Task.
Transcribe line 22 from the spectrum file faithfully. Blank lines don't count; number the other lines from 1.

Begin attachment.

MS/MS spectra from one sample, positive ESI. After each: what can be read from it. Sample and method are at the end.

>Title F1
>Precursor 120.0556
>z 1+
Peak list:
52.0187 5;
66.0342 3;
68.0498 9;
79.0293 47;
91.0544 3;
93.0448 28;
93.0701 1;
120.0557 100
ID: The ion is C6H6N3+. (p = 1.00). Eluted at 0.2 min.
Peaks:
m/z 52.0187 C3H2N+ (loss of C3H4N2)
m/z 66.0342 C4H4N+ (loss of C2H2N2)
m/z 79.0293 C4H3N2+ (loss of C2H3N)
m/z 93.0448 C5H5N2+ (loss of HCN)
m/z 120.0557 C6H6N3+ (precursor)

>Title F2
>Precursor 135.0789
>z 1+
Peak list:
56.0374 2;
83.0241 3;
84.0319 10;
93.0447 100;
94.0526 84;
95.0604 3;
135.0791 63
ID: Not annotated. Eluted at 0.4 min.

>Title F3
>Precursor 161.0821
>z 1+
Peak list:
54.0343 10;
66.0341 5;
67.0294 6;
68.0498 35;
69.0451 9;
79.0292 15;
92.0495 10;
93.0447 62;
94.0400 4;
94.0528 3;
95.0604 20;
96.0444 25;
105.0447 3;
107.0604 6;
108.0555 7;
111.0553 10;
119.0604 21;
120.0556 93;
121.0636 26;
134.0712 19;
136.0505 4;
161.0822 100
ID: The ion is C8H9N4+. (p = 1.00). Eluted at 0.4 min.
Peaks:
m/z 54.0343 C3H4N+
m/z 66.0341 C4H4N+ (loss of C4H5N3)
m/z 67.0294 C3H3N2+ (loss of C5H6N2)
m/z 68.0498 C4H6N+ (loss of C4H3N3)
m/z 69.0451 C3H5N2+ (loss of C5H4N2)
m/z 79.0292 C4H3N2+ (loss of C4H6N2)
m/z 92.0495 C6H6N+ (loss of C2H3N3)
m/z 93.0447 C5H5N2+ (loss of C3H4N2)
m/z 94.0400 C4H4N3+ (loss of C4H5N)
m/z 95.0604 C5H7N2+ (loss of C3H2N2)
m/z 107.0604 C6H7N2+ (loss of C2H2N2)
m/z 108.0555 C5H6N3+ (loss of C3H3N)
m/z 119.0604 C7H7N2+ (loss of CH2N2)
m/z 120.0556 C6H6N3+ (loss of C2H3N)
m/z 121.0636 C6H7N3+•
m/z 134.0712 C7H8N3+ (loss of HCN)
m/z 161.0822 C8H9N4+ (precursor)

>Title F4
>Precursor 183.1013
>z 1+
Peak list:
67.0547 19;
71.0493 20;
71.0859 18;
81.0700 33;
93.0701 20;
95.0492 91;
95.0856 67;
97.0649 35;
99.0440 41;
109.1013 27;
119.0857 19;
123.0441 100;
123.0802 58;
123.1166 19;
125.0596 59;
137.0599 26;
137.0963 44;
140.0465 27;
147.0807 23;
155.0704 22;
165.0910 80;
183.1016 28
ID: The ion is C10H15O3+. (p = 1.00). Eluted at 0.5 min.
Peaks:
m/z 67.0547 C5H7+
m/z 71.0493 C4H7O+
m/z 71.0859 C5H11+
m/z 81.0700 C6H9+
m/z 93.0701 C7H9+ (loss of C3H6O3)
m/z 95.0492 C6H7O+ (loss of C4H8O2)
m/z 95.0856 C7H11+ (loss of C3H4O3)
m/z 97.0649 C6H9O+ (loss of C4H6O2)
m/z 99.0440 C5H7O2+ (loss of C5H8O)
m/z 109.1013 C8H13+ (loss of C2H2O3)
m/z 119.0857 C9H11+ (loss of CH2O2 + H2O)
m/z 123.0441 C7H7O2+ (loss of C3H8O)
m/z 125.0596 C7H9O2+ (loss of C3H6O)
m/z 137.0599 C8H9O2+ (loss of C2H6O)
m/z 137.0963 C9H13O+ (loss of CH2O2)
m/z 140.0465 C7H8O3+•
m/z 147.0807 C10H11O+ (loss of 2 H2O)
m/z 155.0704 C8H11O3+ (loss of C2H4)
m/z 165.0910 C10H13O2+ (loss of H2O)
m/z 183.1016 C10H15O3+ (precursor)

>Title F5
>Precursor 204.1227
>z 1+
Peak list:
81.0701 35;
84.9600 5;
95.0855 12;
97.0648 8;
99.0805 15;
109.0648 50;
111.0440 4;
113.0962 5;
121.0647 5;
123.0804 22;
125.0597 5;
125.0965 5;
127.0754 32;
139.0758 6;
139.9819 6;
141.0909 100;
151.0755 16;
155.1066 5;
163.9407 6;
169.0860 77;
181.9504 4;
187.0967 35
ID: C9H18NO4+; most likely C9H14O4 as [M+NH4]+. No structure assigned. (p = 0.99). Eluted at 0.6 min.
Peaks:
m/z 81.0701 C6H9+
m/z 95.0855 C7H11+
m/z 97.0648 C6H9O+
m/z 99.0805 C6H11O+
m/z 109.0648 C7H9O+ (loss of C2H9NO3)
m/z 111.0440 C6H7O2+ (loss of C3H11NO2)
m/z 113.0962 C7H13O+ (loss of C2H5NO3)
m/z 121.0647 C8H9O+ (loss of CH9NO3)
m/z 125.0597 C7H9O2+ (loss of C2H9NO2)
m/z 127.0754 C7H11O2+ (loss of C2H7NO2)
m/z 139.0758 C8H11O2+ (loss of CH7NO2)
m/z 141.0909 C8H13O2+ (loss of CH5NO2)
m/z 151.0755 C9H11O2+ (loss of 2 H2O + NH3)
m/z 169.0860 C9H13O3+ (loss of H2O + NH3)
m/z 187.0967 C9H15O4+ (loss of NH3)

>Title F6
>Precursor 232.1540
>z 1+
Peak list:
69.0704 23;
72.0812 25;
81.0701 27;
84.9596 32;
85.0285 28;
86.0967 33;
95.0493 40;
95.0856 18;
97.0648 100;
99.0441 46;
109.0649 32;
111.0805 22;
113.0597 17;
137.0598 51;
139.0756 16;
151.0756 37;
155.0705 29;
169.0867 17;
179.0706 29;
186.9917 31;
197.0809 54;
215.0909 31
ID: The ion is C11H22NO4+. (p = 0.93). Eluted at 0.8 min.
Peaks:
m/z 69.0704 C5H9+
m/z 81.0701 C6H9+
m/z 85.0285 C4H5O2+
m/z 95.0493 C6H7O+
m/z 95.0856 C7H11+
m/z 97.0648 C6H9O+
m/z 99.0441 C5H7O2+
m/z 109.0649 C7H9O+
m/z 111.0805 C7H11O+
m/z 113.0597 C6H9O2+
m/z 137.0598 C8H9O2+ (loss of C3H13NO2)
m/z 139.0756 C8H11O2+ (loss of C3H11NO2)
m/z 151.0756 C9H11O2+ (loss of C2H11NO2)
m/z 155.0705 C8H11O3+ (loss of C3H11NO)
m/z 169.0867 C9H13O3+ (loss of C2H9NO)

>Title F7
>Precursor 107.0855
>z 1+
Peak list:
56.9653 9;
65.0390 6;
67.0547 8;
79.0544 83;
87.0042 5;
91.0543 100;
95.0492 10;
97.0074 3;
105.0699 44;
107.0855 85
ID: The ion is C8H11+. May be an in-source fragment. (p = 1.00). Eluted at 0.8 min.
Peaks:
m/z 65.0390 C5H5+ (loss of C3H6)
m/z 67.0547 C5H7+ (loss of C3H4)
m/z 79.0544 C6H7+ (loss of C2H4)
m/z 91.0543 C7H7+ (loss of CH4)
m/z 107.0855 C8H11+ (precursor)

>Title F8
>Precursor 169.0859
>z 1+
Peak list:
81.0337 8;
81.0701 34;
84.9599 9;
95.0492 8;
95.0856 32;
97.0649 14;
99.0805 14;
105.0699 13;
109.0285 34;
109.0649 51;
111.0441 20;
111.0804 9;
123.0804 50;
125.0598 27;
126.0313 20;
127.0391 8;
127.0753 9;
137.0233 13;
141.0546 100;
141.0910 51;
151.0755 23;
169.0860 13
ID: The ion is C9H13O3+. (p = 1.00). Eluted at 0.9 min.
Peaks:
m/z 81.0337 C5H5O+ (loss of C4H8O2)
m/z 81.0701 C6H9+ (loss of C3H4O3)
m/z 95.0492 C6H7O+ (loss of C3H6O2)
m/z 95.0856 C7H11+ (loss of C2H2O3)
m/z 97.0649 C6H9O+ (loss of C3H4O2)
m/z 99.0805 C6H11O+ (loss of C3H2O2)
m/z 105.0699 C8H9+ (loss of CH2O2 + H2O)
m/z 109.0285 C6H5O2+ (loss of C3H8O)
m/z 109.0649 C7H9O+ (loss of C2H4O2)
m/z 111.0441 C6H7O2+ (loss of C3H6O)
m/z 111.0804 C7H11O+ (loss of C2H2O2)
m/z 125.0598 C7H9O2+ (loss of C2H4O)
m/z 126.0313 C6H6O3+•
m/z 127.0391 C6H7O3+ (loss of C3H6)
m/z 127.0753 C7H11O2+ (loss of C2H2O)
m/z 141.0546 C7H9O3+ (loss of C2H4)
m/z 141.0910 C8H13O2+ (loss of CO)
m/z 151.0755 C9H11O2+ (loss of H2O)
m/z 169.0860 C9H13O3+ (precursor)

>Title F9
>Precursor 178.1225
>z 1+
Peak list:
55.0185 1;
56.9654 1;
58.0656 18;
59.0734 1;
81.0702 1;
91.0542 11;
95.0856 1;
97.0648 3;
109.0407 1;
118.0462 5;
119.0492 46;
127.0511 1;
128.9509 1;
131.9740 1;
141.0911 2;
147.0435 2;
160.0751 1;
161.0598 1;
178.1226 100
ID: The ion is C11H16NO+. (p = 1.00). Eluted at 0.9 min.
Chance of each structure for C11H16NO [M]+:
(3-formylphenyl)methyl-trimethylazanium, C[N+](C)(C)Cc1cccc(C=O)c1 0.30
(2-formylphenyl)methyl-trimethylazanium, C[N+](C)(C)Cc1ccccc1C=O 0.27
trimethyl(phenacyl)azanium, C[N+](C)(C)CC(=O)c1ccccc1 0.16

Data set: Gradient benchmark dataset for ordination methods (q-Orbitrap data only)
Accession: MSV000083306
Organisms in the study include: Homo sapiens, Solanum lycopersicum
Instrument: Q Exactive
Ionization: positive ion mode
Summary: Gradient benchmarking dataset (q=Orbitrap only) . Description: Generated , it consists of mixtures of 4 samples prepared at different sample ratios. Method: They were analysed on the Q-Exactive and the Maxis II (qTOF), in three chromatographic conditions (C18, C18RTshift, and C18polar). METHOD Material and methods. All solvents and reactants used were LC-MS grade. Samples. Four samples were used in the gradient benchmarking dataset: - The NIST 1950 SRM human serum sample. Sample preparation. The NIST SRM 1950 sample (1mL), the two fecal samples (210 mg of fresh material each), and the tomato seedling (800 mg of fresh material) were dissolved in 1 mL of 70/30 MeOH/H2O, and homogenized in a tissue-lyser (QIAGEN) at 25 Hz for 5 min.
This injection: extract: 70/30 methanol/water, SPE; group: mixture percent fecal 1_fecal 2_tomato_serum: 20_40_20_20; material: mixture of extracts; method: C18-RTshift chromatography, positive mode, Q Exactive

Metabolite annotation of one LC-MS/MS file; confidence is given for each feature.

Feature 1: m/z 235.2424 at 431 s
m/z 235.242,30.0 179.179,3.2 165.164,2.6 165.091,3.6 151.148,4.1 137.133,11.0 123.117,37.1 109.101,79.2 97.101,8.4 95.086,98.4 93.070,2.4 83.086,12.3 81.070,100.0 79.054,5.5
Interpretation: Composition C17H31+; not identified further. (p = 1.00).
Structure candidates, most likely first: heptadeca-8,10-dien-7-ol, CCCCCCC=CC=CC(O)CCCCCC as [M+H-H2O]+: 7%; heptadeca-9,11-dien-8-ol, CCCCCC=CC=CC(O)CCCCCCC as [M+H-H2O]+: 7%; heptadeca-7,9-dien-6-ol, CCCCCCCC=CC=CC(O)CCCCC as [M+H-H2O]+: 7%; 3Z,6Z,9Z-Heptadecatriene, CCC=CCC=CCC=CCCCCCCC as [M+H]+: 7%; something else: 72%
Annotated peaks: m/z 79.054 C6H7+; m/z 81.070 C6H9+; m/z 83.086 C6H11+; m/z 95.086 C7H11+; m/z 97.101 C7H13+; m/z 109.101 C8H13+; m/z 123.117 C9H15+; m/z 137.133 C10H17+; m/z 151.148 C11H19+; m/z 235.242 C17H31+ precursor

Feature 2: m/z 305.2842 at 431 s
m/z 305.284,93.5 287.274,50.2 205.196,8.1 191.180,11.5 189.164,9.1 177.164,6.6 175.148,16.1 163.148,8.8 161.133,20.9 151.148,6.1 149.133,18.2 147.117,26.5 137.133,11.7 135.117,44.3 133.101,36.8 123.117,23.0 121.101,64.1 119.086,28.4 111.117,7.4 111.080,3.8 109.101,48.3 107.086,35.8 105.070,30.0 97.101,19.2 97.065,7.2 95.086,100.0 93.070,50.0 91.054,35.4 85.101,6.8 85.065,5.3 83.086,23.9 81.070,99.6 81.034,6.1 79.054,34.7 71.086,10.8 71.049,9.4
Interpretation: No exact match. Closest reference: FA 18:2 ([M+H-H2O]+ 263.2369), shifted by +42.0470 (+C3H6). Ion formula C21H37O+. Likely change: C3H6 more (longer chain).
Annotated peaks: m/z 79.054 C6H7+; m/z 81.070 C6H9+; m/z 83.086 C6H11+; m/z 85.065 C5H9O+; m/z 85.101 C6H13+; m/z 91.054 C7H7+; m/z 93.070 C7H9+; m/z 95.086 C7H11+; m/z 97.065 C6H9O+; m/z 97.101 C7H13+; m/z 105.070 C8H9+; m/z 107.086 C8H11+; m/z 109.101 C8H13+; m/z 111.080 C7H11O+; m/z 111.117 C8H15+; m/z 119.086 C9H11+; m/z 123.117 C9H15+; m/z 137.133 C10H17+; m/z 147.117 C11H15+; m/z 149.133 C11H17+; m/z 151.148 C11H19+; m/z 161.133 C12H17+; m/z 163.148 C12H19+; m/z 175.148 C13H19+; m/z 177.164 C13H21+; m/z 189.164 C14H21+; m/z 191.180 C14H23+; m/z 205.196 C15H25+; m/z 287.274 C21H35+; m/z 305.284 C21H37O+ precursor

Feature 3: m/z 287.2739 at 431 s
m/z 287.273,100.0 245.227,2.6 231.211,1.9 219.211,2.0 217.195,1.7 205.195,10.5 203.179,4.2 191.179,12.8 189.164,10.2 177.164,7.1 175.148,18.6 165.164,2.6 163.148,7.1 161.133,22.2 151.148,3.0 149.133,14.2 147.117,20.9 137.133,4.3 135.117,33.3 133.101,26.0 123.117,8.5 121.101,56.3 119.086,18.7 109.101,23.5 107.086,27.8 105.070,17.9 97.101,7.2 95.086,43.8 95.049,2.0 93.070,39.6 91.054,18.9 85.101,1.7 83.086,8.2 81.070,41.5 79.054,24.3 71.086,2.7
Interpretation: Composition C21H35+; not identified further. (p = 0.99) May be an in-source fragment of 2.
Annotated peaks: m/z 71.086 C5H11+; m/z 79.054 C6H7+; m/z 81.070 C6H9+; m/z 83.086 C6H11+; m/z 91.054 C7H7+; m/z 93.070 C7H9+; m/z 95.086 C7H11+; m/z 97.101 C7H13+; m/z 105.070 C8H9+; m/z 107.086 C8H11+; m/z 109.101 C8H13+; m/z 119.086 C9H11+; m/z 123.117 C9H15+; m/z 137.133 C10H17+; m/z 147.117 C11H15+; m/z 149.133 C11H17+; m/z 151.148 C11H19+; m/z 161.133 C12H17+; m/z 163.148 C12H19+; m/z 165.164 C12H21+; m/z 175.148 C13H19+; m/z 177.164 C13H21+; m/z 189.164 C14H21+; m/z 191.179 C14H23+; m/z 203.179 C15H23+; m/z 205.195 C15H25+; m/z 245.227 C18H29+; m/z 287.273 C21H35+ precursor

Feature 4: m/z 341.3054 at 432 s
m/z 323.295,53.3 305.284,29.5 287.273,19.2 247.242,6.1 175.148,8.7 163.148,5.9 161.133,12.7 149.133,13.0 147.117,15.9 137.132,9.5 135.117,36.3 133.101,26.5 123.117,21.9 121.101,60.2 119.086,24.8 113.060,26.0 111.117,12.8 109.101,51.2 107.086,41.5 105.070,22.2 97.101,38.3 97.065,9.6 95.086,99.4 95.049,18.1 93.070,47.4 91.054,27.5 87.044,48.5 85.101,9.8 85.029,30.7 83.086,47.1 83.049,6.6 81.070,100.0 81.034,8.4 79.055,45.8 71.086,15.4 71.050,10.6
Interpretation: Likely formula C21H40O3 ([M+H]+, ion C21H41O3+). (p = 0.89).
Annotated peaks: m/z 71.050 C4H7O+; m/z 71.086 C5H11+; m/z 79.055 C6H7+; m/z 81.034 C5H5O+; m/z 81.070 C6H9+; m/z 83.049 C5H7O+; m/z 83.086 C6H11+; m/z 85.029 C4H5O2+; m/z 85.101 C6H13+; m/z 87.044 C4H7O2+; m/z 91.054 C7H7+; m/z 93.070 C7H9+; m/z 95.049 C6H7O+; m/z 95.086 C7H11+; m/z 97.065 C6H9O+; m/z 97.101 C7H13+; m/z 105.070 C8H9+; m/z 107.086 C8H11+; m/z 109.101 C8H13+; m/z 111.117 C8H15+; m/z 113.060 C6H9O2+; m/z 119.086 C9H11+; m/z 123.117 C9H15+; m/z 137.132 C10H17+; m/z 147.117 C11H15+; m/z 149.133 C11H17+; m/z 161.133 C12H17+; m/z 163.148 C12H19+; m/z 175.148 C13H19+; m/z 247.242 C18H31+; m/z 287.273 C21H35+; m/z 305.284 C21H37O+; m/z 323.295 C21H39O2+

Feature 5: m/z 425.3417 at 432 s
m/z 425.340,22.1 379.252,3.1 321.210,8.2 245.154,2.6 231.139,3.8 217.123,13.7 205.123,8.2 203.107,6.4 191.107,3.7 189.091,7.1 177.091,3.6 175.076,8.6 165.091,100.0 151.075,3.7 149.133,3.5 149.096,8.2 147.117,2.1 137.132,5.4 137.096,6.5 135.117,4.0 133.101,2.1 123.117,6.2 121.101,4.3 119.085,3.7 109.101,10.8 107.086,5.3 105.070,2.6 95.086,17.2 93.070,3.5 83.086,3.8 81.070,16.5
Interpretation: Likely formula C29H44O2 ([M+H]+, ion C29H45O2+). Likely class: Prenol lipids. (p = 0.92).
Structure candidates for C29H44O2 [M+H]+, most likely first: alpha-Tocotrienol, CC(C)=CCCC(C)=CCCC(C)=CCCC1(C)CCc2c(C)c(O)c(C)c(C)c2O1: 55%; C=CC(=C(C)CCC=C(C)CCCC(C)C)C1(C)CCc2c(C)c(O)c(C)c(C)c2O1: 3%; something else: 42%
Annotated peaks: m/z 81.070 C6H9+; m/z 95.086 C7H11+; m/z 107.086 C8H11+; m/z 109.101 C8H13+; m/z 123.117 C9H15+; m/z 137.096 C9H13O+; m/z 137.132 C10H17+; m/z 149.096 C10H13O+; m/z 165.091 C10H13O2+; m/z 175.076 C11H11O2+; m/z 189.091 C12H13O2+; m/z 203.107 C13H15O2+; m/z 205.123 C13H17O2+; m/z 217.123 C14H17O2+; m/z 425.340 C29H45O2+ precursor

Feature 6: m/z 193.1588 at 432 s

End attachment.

>Precursor 135.0789